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Peterson v. USAA Life Insurance Co.

United States District Court, D. Colorado

March 22, 2018

ERIN PETERSON, Plaintiff,
v.
USAA LIFE INSURANCE COMPANY, Defendant.

          ORDER DENYING DEFENDANT'S MOTION TO DISMISS

          CHRISTINE M. ARGUELLO United States District Judge

         This matter is before the Court on Defendant's Motion to Dismiss (Doc. # 21) Plaintiff's Complaint (Doc. # 12) pursuant to Federal Rule of Civil Procedure 12(b)(6). For the reasons discussed herein, Defendant's Motion to Dismiss is denied.

         I. BACKGROUND

         Plaintiff, Lt. Col (ret.) Erin Peterson, is the widow of Theodore Bobkowski, who had applied for a life insurance policy from Defendant with $1, 000, 000.00 in coverage. (Doc. # 12 ¶¶ 11, 14.) The policy was issued with an effective date of September 21, 2015. (Id. at ¶ 14.) On October 22, 2016, a little over one year after obtaining the Policy, Mr. Bobkowski unexpectedly died. (Id. at ¶ 17.)

         Plaintiff, as the named beneficiary on the Policy, submitted a claim to Defendant on the insurance policy. (Doc. # 21 at 2.) Defendant subsequently denied the claim and refused to pay benefits, on grounds that Plaintiff and Mr. Bobkowski allegedly misrepresented a medical condition. (Id. at ¶ 20.) Plaintiff brought this lawsuit asserting claims against Defendant for breach of contract, bad faith breach of contract, and violation of the Colorado Consumer Protection Act (“CCPA”). (Doc. # 21 at 2.) Defendant removed the suit to Federal court. (Doc. # 1.)

         II. STANDARD OF REVIEW

         Defendant's Motion to Dismiss seeks dismissal of only the CCPA claim pursuant to Federal Rule of Civil Procedure 12(b)(6). Rule12(b)(6) provides that a defendant may move to dismiss for “failure to state a claim upon which relief can be granted.” Fed.R.Civ.P. 12(b)(6). In reviewing a motion to dismiss, a court takes all well-pleaded allegations in the plaintiff's complaint as true and construe the allegations in the light most favorable to the plaintiff. Bell Atl. Corp. v. Twombly, 550 U.S. 544, 570 (2007); Khalik v. United Air Lines, 671 F.3d 1188, 1190 (10th Cir. 2012).

         “The court's function on a Rule 12(b)(6) motion is not to weigh potential evidence that the parties might present at trial, but to assess whether the plaintiff's complaint alone is legally sufficient to state a claim for which relief may be granted.” Miller v. Glanz, 948 F.2d 1562, 1565 (10th Cir. 1991). A claim should not be dismissed if it contains “enough facts to state a claim to relief that is plausible on its face.” Ridge at Red Hawk, L.L.C. v. Schneider, 493 F.3d 1174, 1177 (10th Cir. 2007) (quoting Twombly, 550 U.S. at 570). Plausibility, in the context of a motion to dismiss, means that the plaintiff pled facts which allow “the court to draw the reasonable inference that the defendant is liable for the misconduct alleged.” Ashcroft v. Iqbal, 556 U.S. 662, 678 (2009). If the allegations state a plausible claim for relief, such claim survives the motion to dismiss. Id.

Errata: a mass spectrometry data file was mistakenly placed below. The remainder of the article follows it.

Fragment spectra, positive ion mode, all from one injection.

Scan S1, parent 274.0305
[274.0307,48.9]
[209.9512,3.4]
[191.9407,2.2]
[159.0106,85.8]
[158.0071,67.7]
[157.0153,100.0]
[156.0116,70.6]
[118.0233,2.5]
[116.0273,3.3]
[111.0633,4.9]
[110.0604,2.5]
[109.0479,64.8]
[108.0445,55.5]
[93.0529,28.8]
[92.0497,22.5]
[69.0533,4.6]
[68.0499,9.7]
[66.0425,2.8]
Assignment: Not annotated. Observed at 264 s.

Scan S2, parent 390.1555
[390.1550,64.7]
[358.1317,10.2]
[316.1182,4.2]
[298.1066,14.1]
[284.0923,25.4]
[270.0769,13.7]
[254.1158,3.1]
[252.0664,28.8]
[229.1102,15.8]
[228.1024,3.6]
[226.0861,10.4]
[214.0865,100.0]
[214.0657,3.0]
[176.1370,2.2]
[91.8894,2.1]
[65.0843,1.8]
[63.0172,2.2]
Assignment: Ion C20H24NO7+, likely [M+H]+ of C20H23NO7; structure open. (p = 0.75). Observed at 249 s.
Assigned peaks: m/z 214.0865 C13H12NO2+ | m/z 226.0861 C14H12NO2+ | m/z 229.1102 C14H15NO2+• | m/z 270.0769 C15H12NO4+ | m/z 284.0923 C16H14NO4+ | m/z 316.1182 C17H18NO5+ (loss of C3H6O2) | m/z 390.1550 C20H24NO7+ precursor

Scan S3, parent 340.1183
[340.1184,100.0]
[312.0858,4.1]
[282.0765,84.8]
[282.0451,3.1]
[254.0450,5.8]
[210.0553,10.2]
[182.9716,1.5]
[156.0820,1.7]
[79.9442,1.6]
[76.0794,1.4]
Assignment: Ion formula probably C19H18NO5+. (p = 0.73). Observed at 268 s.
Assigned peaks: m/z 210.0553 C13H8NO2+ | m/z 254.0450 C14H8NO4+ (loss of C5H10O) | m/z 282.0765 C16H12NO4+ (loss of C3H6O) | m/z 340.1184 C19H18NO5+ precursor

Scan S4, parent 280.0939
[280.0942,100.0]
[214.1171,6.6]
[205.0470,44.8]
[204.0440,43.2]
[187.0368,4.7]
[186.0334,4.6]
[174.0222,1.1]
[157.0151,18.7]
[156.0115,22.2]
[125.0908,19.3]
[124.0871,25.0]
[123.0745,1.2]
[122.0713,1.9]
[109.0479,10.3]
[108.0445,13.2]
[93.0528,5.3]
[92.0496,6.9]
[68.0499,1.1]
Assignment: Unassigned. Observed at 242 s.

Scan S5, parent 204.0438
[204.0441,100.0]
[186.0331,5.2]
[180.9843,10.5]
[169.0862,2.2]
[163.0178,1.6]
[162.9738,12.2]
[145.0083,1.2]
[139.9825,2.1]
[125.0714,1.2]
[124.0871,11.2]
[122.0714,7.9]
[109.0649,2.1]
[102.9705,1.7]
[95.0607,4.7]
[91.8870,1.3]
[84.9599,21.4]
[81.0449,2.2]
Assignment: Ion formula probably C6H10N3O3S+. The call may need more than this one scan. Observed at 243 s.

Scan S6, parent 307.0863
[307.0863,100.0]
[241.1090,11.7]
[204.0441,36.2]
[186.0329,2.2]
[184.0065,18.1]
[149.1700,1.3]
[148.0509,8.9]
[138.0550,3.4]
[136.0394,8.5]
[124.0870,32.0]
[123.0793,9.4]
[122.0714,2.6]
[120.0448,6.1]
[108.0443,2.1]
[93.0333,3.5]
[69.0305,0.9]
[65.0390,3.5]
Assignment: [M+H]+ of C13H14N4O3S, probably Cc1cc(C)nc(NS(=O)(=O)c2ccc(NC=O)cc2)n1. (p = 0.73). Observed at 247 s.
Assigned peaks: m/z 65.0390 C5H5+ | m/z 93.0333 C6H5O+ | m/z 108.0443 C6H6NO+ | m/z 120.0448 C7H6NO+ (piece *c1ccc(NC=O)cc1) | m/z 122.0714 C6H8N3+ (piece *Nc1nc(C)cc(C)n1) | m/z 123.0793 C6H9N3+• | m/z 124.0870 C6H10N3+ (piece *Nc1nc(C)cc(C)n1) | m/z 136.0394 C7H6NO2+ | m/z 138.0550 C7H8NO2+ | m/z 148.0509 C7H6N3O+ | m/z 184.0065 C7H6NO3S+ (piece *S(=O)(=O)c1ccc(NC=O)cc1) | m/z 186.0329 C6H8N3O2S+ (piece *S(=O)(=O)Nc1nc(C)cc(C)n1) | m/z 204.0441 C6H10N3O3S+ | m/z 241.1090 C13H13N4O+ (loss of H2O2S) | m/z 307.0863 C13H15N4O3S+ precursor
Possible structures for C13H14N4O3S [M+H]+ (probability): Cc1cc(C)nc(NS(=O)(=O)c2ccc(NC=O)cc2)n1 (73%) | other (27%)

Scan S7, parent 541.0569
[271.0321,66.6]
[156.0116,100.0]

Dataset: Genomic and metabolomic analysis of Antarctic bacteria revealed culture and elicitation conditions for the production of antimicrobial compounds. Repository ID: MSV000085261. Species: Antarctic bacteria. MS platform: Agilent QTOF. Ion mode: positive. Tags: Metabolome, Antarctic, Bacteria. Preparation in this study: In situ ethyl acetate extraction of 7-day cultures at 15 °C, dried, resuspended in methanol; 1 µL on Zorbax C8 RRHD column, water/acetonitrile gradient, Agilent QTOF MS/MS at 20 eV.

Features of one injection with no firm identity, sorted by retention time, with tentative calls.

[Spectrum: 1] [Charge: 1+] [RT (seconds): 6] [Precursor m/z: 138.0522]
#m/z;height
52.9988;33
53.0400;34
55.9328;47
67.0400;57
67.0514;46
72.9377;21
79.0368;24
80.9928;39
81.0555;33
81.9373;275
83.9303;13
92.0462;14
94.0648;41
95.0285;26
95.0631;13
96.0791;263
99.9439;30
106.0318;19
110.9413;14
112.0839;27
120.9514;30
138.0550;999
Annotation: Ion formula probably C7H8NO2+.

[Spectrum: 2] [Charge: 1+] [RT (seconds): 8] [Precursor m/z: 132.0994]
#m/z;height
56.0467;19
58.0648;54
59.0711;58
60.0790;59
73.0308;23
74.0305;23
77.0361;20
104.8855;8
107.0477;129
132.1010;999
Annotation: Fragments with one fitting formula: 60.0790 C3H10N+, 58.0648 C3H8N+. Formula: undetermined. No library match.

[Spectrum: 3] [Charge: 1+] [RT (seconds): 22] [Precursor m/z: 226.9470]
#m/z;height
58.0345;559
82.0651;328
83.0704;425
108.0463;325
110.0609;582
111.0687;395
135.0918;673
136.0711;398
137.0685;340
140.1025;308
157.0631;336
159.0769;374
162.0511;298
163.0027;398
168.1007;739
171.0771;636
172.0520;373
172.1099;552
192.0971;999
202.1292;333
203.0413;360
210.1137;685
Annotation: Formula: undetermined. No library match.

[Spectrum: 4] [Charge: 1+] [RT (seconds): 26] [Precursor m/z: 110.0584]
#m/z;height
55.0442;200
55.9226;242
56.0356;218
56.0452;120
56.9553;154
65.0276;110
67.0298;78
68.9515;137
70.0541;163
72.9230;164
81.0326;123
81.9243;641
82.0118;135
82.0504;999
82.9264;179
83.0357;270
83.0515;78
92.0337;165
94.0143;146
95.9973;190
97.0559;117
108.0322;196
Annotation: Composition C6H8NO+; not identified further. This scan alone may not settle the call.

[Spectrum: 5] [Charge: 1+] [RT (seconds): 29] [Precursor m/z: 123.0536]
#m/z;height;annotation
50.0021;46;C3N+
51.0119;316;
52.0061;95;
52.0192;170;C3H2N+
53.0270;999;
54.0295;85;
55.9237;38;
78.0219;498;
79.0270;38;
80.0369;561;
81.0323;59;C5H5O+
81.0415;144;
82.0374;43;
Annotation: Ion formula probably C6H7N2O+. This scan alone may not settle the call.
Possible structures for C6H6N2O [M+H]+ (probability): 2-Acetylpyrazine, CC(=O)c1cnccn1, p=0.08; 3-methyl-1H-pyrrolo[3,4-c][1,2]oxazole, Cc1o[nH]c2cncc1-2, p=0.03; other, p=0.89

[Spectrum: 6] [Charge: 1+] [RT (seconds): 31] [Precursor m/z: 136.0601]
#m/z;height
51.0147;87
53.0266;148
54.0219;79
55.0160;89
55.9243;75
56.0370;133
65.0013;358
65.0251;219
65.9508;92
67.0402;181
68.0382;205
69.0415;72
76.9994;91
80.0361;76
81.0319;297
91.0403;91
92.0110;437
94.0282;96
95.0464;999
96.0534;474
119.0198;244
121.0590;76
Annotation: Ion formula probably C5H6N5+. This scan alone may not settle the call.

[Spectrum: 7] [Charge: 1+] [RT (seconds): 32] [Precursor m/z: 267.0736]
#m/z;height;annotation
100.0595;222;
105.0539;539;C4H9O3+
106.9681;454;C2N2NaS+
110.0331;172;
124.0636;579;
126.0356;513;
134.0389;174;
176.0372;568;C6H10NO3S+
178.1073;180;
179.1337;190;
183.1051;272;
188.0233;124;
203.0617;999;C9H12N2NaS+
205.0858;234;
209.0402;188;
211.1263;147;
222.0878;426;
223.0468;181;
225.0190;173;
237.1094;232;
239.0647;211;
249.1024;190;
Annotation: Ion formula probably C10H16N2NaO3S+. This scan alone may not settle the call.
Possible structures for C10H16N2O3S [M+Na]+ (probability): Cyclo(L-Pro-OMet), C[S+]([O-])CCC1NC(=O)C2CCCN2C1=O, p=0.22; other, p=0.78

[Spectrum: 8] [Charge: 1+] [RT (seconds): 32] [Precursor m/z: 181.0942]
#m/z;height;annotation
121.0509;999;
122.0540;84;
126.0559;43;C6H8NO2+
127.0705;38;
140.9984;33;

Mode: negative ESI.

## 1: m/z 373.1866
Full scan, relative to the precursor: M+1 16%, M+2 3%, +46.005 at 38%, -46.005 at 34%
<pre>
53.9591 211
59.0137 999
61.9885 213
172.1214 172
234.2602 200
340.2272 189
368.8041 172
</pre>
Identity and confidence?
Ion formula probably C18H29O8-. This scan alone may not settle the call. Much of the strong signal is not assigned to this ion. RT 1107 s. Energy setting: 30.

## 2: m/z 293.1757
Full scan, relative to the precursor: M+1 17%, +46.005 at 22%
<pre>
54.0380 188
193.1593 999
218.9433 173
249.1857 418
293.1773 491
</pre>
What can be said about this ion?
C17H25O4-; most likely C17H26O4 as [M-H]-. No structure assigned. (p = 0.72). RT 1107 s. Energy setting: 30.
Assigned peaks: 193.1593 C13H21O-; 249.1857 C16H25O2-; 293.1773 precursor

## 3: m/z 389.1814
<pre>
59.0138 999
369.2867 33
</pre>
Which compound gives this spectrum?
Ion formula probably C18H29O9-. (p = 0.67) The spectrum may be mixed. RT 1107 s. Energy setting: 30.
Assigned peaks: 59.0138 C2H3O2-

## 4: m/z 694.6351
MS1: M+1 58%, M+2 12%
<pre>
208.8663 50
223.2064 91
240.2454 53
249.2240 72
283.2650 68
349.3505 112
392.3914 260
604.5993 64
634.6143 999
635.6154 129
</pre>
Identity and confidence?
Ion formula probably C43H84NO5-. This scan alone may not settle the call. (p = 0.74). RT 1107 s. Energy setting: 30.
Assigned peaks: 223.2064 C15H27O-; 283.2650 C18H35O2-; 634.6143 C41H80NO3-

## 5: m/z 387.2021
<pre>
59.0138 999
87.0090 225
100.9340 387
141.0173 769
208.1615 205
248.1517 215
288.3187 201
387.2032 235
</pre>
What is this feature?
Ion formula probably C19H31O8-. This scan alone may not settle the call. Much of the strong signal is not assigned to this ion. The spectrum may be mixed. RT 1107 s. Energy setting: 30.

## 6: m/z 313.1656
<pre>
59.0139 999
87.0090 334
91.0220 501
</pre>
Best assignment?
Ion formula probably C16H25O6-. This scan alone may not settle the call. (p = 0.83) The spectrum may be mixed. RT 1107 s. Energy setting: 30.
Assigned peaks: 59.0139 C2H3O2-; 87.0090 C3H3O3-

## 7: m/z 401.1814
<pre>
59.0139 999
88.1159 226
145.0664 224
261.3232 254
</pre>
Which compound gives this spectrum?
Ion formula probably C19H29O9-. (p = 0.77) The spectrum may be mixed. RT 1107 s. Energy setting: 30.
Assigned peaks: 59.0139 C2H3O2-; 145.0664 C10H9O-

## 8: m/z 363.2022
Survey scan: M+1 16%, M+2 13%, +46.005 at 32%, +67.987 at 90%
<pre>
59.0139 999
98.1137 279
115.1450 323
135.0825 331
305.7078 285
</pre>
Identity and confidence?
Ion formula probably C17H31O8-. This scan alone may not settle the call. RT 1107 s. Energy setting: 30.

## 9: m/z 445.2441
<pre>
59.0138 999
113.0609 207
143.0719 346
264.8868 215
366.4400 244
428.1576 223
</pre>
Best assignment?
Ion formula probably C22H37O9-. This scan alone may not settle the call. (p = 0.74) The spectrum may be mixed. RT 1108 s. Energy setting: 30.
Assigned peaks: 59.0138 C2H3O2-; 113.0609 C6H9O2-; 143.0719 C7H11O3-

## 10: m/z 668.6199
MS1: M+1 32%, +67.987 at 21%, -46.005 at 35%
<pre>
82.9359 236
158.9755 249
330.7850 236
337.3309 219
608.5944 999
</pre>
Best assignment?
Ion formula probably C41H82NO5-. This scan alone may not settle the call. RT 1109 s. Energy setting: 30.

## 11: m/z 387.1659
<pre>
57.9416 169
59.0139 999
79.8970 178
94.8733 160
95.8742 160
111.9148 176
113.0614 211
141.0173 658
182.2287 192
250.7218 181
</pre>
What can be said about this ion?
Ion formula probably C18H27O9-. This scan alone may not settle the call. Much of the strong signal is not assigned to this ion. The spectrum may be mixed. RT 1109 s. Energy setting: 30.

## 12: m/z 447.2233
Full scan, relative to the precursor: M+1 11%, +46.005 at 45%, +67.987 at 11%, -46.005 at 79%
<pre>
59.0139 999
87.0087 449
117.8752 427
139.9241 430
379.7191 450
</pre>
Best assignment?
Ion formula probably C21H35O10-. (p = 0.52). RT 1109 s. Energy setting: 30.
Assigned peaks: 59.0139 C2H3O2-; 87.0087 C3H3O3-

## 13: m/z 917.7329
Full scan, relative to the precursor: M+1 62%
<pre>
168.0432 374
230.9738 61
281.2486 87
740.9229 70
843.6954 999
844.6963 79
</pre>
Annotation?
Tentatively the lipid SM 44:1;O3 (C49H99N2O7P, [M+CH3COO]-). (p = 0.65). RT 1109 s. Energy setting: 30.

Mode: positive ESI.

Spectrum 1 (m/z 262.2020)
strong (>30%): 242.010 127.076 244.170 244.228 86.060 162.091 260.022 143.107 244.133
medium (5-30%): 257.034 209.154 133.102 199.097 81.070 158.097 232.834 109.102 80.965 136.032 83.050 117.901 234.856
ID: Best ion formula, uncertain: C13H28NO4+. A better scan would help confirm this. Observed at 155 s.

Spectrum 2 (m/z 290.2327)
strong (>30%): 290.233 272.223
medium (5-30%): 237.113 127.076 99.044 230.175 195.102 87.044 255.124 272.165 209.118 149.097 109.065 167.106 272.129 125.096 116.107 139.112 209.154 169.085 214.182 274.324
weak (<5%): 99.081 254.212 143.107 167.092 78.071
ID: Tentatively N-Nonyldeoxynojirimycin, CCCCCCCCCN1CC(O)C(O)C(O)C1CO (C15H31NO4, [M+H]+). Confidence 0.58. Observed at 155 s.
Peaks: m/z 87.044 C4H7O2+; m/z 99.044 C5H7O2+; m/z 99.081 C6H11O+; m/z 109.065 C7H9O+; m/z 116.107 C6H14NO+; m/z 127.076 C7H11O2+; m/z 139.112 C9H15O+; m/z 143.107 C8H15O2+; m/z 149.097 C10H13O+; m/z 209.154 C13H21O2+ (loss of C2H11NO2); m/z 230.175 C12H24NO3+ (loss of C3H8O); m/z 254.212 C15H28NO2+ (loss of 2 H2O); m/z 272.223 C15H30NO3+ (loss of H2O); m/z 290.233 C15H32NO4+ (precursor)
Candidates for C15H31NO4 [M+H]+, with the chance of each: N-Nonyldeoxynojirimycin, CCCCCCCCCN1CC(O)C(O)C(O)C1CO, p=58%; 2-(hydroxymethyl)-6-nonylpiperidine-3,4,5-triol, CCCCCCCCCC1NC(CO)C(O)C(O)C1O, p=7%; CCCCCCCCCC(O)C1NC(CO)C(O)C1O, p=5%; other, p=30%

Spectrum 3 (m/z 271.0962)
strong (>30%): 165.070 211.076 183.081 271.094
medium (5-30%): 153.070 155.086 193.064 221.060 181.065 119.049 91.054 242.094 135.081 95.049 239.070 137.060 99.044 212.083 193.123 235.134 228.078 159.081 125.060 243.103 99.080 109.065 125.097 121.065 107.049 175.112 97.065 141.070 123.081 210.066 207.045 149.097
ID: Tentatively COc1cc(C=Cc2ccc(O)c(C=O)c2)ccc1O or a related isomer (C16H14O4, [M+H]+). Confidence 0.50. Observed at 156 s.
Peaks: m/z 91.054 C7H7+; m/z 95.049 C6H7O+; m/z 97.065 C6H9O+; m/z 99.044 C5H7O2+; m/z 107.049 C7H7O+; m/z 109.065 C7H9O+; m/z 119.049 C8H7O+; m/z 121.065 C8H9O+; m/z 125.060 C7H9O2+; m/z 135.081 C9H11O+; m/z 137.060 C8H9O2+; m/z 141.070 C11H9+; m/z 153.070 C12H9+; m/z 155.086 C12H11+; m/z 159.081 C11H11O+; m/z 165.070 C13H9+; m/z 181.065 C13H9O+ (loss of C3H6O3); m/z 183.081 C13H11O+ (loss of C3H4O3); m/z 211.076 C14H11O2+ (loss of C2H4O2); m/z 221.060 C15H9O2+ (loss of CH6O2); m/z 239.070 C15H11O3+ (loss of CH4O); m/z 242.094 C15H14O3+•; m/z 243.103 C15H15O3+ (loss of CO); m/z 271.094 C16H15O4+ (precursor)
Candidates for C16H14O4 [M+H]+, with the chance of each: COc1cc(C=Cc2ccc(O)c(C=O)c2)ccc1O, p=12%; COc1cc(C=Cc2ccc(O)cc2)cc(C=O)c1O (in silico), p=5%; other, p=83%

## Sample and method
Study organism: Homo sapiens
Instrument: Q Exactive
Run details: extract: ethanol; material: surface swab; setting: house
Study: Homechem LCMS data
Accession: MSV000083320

III. ANALYSIS

         Defendant moves to dismiss Plaintiff's CCPA claim because it does not meet two required elements for a CCPA claim: (1) that USAA Life engaged in a deceptive or unfair trade practice, and (2) that its alleged conduct significantly impacts the public. (Doc. # 21 at 1.) First, with respect to whether Defendant engaged in a deceptive or unfair trade practice, Defendant contends that Plaintiff failed to allege with particularity Defendant's unfair or deceptive trade practice as required by the CCPA and by Rule 9(b). (Id. at 6.) Second, Defendant contends that Plaintiff has not pled the necessary “significant public impact” required for a CCPA claim. (Id. at 7.)

         A. PARTICULARITY OF PLAINTIFF'S CLAIM OF DECEPTIVE OR UNFAIR TRADE PRACTICES

         1. Applicable Law

         The CCPA was “enacted to regulate commercial activities and practices, which because of their nature may prove injurious, offensive, or dangerous to the public.” Rhino Linings USA, Inc. v. Rocky Mountain Rhino Lining, Inc., 62 P.3d 142, 146 (Colo. 2003). It is “intended to deter and punish deceptive trade practices committed by business in dealing with the public.” Showpiece Homes Corp. v. Assurance Co. of America, 38 P.3d 47, 51 (Colo. 2001). The CCPA is liberally construed to serve its broad purpose and scope. Hall v. Walter, 969 P.2d 224, 230 (Colo.1998).

         A CCPA claim-like any allegation of fraud or mistake-must be pled with particularity pursuant to Federal Rule of Civil Procedure 9(b). Fed.R.Civ.P. 9(b). The purpose of the heightened pleadings under Rule 9(b) is to put Defendant on notice, so that it may prepare its case. Healthone of Denver, Inc. v. UnitedHealth Grp., Inc., 805 F.Supp. 2d. 1115, 1121 (D. Colo. 2011). To satisfy this requirement, the court requires a complaint alleging fraud to “set forth the time, place and contents of the false representation, the identity of the party making the false statements and the consequences thereof.” In re Edmonds,924 F.2d 176, 180 (10th Cir.1991). Rule 9(b) is read in conjunction with Rule 8, “which calls for pleadings to be simple, concise, and direct.” Schwartz v. Celestial ...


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